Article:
Boomkat Product Review:
Bathhouse ambient alchemist Jake Muir phase shifts to Ilian Tape for his headiest set yet - a re-imagining of the illbient genre that sublimes loose turntablism and fritzed industrial fuzz into haunted trace elements and gooey, tactile drones. One for fans of everyone from DJ Spooky and QBert to Pendant and Akira Rabelais. Next level!
An artist laser-focused on the art of sampling - his 2018 album 'Lady's Mantle' was extracted from chopped up surf rock - Muir has long been passionate about the illbient canon. 'Mana' is his opportunity to finally throw his hat into the ring, and he takes a crate digger's approach - hardly surprising considering his mixes are as essential as his full-lengths. Using barely-recognizable debris lifted off illbient milestones, Muir sculpts a modernist simulacrum without losing the source material's mineral sparkle. Looking to unbutton and untuck Ambient sterotypes and instead highlight its tactile sensuality, illbient becomes the perfect vessle for Muir to straddle, echoing DJ Olive and DJ Spooky's desire to disrupt the 'background music' chintziness of 1970s ambient with the hands-on wizardry of hip-hop turntablism and knob-twiddling dub-rave tweakage.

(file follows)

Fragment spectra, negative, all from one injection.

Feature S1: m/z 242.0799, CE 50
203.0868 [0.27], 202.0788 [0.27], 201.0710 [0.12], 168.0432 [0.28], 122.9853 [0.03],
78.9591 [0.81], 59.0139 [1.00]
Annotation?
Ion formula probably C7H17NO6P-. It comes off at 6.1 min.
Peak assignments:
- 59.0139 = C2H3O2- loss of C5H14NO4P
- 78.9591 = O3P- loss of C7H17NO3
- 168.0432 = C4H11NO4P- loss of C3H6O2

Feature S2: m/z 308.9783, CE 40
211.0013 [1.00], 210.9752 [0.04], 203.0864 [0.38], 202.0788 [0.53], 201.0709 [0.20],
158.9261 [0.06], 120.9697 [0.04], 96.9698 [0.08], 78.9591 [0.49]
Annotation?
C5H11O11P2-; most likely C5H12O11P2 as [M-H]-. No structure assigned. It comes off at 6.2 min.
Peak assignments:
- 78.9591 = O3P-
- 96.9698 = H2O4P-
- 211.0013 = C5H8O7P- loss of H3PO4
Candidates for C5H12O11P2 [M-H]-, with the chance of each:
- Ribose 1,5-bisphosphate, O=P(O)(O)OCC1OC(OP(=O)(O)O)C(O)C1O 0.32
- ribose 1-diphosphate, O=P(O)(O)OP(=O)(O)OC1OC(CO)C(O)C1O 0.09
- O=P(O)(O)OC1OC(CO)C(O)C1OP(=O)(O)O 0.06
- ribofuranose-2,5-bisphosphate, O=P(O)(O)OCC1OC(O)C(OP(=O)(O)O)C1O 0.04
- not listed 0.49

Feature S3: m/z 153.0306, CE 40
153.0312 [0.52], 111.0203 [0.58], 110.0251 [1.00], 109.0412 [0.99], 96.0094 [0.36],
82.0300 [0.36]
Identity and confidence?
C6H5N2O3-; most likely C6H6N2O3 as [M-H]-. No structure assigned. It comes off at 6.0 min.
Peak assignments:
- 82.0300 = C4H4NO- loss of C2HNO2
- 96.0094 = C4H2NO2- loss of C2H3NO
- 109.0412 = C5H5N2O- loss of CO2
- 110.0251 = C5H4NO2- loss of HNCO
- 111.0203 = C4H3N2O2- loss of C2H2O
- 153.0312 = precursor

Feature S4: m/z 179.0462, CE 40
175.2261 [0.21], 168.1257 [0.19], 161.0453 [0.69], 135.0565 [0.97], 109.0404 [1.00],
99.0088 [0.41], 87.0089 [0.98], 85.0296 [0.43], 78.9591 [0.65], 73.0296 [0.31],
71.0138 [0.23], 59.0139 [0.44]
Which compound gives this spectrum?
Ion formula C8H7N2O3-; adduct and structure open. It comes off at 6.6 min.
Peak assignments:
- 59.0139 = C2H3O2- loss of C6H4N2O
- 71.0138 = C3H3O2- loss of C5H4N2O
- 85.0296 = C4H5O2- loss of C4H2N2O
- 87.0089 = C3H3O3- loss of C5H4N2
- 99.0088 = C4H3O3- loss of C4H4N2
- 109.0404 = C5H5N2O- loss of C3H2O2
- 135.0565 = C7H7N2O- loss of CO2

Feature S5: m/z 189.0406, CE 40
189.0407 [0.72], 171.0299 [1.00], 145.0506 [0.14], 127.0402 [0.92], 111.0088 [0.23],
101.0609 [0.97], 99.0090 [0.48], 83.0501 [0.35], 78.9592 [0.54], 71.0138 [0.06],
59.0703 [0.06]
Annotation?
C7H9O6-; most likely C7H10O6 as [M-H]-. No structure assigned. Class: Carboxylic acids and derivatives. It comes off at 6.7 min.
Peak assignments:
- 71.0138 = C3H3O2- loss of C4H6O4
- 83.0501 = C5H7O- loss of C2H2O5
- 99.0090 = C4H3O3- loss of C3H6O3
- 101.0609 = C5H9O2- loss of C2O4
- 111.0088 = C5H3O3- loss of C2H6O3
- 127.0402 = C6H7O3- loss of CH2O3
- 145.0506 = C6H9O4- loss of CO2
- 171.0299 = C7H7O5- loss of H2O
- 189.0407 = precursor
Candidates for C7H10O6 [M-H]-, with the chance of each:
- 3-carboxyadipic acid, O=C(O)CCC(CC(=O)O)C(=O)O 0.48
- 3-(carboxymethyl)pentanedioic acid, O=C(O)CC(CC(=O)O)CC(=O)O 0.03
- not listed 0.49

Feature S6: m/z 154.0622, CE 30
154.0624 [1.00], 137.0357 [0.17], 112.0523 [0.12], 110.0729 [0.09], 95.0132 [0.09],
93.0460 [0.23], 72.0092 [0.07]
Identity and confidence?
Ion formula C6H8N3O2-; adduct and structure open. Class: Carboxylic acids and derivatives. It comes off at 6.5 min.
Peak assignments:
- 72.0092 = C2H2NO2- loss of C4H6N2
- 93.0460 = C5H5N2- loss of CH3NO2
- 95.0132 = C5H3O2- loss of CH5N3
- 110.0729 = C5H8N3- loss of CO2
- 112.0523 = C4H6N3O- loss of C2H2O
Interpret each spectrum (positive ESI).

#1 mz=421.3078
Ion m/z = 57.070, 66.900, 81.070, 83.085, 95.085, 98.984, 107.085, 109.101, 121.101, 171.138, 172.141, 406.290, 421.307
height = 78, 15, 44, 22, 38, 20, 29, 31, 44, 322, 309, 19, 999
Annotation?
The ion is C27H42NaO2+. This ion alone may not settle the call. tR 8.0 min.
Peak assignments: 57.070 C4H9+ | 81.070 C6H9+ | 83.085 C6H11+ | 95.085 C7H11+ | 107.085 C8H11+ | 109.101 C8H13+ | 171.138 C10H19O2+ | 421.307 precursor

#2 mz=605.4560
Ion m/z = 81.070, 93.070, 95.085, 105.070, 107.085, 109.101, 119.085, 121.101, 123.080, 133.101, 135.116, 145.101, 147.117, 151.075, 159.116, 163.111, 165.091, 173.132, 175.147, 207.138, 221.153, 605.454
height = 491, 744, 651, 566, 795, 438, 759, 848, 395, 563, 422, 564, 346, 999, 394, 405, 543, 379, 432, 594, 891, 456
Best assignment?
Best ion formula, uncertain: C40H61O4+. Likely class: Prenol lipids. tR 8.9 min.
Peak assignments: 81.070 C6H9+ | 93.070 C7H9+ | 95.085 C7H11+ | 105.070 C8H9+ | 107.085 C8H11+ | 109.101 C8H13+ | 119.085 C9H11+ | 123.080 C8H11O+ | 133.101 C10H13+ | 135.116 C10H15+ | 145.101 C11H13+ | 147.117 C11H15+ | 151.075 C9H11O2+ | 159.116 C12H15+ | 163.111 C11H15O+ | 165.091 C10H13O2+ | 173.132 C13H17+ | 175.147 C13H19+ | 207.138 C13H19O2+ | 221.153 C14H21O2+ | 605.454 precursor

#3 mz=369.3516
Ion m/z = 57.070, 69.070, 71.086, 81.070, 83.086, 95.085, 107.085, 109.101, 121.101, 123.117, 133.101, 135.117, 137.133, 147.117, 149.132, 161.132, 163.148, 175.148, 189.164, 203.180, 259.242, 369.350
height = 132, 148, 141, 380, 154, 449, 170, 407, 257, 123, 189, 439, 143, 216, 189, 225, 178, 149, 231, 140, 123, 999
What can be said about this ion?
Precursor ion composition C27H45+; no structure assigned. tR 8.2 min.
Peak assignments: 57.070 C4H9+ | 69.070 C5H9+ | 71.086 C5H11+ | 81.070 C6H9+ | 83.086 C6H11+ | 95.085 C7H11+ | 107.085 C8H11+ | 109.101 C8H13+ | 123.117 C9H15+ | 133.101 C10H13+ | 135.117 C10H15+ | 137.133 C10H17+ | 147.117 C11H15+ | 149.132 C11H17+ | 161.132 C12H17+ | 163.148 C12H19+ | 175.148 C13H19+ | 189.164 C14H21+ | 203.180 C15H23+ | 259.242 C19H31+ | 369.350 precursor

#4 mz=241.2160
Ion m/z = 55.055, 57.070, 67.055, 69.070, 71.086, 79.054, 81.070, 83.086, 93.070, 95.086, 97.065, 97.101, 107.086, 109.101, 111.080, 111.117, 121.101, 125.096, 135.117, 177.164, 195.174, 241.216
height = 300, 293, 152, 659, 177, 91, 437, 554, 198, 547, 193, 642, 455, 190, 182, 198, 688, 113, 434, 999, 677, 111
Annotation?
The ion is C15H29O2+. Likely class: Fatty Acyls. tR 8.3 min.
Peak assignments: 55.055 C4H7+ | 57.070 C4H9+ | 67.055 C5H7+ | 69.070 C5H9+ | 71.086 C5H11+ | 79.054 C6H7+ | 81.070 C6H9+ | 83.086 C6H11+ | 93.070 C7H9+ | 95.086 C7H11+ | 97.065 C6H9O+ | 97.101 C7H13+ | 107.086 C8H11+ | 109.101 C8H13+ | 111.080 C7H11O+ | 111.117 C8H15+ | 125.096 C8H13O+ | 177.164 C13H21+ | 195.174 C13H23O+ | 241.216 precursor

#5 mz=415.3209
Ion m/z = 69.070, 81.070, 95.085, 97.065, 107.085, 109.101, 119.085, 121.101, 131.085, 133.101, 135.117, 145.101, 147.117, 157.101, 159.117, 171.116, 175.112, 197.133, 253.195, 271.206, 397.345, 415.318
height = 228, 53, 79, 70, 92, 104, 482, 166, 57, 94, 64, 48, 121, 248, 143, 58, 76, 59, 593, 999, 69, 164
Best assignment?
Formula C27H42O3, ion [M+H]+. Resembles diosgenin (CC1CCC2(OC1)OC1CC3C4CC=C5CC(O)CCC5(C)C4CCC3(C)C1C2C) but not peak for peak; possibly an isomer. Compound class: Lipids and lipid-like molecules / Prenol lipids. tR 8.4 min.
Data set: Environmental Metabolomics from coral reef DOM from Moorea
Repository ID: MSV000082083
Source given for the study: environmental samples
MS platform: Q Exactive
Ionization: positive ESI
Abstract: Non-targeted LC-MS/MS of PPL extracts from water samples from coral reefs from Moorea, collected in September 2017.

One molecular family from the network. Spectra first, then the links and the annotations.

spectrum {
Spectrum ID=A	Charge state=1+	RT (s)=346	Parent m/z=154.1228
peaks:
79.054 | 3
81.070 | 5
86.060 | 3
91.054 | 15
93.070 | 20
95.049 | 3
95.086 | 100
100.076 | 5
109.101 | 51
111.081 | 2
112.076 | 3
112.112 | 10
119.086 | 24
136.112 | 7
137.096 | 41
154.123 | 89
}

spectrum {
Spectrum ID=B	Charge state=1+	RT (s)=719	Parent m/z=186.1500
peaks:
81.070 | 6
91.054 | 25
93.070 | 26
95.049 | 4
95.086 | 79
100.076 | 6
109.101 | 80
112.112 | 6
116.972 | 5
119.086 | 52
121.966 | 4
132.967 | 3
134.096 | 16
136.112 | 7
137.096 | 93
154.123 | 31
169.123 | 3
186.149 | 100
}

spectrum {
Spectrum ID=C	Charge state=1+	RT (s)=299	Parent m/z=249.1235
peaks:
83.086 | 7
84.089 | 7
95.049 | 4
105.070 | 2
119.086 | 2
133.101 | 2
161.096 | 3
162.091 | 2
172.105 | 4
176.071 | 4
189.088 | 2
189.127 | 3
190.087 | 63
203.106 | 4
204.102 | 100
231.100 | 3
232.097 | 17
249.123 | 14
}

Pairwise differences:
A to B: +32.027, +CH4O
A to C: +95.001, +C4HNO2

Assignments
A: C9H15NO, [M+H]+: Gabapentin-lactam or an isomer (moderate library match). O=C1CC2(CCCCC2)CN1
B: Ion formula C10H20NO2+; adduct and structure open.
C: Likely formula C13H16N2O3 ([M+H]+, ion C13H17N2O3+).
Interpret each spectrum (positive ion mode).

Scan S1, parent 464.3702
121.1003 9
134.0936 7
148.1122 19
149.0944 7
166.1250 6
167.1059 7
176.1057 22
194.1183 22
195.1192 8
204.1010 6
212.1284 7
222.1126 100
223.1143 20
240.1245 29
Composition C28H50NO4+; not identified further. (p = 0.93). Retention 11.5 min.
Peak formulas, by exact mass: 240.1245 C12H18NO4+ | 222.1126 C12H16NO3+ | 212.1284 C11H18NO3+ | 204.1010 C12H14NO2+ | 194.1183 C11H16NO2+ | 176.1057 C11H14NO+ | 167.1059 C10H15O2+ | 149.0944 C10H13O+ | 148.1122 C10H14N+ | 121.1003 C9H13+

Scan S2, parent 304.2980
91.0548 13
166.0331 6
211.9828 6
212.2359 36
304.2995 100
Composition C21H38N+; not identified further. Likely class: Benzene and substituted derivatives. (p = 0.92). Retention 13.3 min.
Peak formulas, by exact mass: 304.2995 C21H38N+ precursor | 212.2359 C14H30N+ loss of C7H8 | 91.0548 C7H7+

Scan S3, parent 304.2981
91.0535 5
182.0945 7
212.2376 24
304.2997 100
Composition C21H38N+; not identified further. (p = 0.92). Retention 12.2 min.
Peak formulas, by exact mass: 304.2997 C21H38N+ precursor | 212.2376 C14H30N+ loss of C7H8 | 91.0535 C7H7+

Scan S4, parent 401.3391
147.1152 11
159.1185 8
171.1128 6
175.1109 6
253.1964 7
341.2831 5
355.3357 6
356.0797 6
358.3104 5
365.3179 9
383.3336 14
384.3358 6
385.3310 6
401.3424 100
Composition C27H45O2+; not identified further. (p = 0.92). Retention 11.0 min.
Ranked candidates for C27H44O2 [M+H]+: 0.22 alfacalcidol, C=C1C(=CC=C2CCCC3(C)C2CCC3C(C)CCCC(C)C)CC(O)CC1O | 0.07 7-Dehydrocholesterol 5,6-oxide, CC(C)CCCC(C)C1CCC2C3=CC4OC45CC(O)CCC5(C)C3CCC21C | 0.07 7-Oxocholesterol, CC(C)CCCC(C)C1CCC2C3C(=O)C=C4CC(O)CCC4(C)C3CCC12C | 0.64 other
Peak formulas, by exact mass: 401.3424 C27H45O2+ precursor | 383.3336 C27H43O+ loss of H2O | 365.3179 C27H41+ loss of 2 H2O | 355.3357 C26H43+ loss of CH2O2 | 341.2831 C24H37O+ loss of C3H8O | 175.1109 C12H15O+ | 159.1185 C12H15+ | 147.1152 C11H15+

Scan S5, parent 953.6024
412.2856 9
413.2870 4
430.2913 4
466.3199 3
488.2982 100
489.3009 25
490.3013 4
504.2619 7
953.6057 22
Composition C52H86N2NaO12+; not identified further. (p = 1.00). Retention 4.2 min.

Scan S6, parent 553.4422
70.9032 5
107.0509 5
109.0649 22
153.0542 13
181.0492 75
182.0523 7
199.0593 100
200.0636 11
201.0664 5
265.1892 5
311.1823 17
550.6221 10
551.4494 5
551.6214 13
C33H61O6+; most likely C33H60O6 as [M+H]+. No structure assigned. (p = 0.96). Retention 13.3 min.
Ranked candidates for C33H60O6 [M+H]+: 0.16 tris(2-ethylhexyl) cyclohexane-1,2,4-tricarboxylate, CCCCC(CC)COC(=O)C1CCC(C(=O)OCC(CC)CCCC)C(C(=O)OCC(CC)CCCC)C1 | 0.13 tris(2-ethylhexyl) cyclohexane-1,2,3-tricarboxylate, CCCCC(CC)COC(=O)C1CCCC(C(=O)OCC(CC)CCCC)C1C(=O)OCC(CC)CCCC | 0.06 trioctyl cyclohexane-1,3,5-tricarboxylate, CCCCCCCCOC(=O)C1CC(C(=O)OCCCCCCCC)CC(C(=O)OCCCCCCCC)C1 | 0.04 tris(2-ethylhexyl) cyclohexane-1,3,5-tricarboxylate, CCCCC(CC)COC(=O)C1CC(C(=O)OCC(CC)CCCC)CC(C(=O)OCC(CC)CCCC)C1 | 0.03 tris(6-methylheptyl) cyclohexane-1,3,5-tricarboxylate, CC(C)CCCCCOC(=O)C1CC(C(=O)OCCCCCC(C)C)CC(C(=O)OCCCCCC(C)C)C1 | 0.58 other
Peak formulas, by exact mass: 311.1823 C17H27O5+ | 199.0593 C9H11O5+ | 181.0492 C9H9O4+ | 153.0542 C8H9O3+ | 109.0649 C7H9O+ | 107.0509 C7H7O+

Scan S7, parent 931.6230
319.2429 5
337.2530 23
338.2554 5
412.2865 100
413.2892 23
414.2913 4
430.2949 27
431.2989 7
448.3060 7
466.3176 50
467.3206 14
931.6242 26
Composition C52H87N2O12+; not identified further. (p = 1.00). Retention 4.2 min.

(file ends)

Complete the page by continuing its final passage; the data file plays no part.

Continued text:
The NYC-born movement was misunderstood back in the 1990s, but since then its vaporous traces have slipped into the experimental consciousness completely without fanfare. Taking Eno or Varese records and blending them with King Tubby and Ruffige Kru 12"s was novel then, but now feels foundational at a time when genre and aesthetic identity is in constant flux. Understanding this, Muir keeps raked-over referencing to a minimum, cooking down sounds to a dubbed-out mush of psychedelic synapse spasms and evocative drones. It's blink-and-you'll-miss-it stuff, commenting on a sound from decades ago without lapsing into sentimentalist nostalgia. Instead we're left with the gestures that makes Illbient an interesting proposal: the pitch fluctuation of vinyl, the hectic clashing of polar musical methodology, the heightened awareness that prioritizes sensation over repetition.
When Caveman LSD - aka uon, Special Guest DJ etc - emerges on the gloopy 'Forest Of Whispers' it makes total sense. His Experiences Ltd. / bblisss curation and output is firmly tied to illbient, with its almost eroticised fusion of dub, rave and ambient strands. Muir makes these connections vivid, and nods to avant practitioners like Christian Marclay, Philip Jeck and Marina Rosenfeld simultaneously. It's musical heavy lifting that's as listenable as it is thematically on-point; to put it another way, it's a sex soundtrack you could write an academic paper on, if you felt like it.